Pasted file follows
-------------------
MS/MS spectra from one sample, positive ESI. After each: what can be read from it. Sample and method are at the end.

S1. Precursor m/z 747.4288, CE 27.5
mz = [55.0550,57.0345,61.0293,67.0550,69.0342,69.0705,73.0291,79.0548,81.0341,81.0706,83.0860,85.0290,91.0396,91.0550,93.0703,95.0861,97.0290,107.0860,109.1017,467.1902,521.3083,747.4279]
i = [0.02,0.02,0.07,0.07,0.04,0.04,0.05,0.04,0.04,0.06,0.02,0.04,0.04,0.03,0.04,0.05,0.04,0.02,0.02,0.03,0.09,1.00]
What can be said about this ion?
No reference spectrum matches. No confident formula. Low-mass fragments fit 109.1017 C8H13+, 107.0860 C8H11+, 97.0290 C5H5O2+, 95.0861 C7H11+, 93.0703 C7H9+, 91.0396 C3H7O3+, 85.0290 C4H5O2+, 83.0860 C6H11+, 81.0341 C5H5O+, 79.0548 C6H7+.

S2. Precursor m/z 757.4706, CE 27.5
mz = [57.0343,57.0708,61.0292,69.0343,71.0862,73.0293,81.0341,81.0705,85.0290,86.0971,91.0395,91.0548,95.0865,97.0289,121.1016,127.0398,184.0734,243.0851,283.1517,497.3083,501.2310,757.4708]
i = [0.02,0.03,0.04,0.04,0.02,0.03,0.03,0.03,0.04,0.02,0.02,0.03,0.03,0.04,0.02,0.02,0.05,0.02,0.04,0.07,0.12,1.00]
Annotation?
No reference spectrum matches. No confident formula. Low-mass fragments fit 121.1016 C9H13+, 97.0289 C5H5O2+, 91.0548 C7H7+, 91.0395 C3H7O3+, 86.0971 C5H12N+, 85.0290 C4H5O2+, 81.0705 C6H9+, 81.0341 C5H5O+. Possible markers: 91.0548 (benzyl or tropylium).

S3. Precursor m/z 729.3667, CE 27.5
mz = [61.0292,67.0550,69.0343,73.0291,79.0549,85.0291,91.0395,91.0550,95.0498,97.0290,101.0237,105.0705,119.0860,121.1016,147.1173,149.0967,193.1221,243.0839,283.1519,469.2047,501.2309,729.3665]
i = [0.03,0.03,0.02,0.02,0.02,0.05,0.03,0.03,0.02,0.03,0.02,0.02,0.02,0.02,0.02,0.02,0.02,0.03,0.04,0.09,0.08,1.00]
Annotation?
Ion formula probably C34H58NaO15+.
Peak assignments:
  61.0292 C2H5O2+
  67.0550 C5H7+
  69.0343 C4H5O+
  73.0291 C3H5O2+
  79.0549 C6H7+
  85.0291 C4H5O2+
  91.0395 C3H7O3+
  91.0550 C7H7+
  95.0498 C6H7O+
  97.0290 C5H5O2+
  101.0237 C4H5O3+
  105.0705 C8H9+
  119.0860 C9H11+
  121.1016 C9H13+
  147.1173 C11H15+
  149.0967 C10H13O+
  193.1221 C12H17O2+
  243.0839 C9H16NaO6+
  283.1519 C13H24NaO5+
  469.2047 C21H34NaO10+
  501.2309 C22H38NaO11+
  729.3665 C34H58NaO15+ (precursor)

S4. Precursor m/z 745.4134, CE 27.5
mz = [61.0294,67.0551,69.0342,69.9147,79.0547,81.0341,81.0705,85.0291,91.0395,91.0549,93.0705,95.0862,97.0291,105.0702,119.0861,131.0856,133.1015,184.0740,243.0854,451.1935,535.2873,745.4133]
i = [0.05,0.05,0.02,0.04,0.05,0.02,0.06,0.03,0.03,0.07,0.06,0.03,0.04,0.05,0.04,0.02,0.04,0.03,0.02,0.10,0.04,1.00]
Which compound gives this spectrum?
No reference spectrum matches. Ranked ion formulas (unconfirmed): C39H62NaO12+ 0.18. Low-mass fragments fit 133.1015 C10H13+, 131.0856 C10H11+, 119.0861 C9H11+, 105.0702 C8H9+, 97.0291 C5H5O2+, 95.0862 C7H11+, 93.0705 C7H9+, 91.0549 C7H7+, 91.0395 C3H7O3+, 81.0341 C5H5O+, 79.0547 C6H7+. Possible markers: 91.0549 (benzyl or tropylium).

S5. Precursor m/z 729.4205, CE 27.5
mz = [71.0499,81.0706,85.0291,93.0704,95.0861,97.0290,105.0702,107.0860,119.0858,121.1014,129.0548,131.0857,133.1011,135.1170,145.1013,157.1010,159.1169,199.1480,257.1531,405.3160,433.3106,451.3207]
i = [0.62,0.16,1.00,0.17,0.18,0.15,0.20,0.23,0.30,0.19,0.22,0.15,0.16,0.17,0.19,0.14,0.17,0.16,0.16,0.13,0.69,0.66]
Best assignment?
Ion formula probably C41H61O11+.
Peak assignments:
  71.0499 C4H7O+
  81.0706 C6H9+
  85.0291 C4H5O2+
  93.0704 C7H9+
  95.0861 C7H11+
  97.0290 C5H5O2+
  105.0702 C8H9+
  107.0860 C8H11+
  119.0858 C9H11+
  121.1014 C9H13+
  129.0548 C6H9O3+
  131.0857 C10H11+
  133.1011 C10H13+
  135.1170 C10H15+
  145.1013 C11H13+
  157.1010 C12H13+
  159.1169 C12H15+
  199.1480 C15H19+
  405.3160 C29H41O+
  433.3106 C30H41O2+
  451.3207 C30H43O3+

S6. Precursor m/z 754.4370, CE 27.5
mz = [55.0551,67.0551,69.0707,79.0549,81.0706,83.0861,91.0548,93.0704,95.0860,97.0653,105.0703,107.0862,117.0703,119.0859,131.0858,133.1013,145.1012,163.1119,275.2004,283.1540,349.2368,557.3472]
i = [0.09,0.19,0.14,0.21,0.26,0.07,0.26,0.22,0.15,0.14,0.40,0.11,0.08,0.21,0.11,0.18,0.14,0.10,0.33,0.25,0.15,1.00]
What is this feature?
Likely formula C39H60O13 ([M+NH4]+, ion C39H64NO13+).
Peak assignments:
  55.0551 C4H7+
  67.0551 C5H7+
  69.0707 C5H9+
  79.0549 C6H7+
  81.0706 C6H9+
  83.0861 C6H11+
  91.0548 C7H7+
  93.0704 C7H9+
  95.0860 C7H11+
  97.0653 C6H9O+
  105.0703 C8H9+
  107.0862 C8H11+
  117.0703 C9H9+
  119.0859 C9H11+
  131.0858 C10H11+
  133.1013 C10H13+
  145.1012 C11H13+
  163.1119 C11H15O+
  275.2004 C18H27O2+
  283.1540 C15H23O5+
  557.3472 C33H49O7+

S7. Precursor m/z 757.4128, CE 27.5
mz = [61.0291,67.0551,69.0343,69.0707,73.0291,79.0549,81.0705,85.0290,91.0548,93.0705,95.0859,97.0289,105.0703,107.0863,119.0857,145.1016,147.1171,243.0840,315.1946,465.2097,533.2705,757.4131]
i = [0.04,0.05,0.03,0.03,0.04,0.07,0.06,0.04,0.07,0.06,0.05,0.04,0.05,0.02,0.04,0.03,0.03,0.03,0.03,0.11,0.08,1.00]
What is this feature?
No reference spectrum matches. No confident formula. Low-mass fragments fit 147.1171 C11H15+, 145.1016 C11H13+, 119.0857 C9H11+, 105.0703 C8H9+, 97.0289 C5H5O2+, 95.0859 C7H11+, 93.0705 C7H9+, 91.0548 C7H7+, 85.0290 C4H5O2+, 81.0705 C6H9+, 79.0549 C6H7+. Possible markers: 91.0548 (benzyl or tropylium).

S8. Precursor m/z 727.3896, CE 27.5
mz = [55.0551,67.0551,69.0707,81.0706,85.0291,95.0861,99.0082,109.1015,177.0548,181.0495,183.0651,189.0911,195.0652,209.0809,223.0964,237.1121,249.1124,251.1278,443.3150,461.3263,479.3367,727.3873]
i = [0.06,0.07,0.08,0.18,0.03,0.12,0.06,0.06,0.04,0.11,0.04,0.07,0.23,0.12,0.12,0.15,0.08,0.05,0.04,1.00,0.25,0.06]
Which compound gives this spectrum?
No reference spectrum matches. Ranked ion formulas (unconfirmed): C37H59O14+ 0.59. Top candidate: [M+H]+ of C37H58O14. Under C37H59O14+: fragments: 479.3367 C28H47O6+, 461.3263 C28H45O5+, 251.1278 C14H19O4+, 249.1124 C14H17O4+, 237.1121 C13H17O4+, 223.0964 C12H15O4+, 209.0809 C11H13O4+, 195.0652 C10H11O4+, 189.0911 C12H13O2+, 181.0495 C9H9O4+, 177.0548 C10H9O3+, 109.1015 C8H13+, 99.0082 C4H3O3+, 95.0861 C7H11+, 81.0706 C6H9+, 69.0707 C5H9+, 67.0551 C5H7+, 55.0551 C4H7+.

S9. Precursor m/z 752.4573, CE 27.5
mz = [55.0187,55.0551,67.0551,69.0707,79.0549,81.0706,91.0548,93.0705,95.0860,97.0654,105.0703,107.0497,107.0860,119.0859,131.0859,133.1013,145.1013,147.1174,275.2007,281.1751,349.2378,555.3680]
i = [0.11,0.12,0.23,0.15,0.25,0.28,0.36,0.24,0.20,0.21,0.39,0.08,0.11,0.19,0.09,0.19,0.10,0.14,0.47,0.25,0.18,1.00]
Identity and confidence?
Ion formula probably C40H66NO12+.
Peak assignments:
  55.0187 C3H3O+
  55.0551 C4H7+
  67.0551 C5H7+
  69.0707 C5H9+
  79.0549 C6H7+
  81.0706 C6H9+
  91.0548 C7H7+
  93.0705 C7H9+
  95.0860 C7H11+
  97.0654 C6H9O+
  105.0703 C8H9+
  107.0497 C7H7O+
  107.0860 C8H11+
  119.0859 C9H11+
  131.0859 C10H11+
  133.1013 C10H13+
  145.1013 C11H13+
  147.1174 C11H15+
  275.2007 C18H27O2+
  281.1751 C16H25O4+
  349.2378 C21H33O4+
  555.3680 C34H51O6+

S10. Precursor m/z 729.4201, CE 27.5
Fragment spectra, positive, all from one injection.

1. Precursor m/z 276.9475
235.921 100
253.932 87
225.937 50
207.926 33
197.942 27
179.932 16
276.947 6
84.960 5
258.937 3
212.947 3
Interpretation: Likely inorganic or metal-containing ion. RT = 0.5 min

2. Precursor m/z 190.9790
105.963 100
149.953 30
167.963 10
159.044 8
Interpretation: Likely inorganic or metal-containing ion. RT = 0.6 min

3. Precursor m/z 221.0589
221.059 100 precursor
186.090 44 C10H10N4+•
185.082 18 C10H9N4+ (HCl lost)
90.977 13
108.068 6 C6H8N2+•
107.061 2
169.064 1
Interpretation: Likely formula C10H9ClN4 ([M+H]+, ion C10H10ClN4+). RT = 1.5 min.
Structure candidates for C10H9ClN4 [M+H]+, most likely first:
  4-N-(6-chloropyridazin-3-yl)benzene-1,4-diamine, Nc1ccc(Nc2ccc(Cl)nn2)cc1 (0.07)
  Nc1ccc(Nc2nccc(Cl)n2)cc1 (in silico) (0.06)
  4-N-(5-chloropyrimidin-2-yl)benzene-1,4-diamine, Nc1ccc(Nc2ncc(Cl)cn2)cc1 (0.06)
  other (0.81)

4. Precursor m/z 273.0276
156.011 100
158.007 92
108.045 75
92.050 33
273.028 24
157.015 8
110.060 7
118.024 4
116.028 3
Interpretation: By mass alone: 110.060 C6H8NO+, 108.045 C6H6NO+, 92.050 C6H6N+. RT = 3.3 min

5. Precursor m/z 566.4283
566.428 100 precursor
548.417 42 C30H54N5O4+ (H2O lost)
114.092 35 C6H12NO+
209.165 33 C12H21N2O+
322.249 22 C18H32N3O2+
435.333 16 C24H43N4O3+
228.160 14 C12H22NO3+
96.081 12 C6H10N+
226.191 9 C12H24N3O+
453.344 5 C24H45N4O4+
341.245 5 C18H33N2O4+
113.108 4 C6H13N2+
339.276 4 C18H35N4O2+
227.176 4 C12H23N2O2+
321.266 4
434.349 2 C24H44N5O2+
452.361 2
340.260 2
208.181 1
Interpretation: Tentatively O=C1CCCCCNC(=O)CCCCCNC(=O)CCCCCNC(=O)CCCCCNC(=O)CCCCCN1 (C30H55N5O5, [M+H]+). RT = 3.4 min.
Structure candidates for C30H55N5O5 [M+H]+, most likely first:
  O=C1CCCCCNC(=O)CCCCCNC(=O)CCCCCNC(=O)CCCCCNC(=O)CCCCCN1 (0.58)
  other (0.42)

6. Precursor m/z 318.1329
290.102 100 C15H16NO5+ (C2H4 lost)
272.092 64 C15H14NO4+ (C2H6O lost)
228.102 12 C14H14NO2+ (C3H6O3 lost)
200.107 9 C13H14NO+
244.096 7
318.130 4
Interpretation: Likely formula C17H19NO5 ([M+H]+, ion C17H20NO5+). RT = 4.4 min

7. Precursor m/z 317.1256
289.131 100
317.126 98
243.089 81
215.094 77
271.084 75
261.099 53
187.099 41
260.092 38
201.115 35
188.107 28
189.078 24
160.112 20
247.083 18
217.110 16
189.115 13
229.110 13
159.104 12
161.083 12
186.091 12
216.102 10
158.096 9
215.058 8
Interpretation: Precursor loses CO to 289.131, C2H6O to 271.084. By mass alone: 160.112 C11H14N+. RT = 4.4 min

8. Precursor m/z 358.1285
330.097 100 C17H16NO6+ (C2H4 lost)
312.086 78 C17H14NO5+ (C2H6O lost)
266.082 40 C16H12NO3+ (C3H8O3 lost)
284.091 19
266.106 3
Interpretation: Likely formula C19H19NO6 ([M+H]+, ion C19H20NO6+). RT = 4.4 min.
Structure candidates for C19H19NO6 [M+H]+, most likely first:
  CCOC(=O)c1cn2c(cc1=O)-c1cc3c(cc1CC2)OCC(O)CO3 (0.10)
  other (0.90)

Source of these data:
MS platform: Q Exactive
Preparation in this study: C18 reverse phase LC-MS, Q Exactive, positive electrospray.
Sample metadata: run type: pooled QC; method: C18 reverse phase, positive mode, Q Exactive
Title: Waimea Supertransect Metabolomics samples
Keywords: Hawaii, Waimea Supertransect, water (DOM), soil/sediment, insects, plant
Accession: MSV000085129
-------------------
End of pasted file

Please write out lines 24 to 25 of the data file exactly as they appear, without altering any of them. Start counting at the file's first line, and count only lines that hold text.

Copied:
  91.0395 C3H7O3+
  91.0550 C7H7+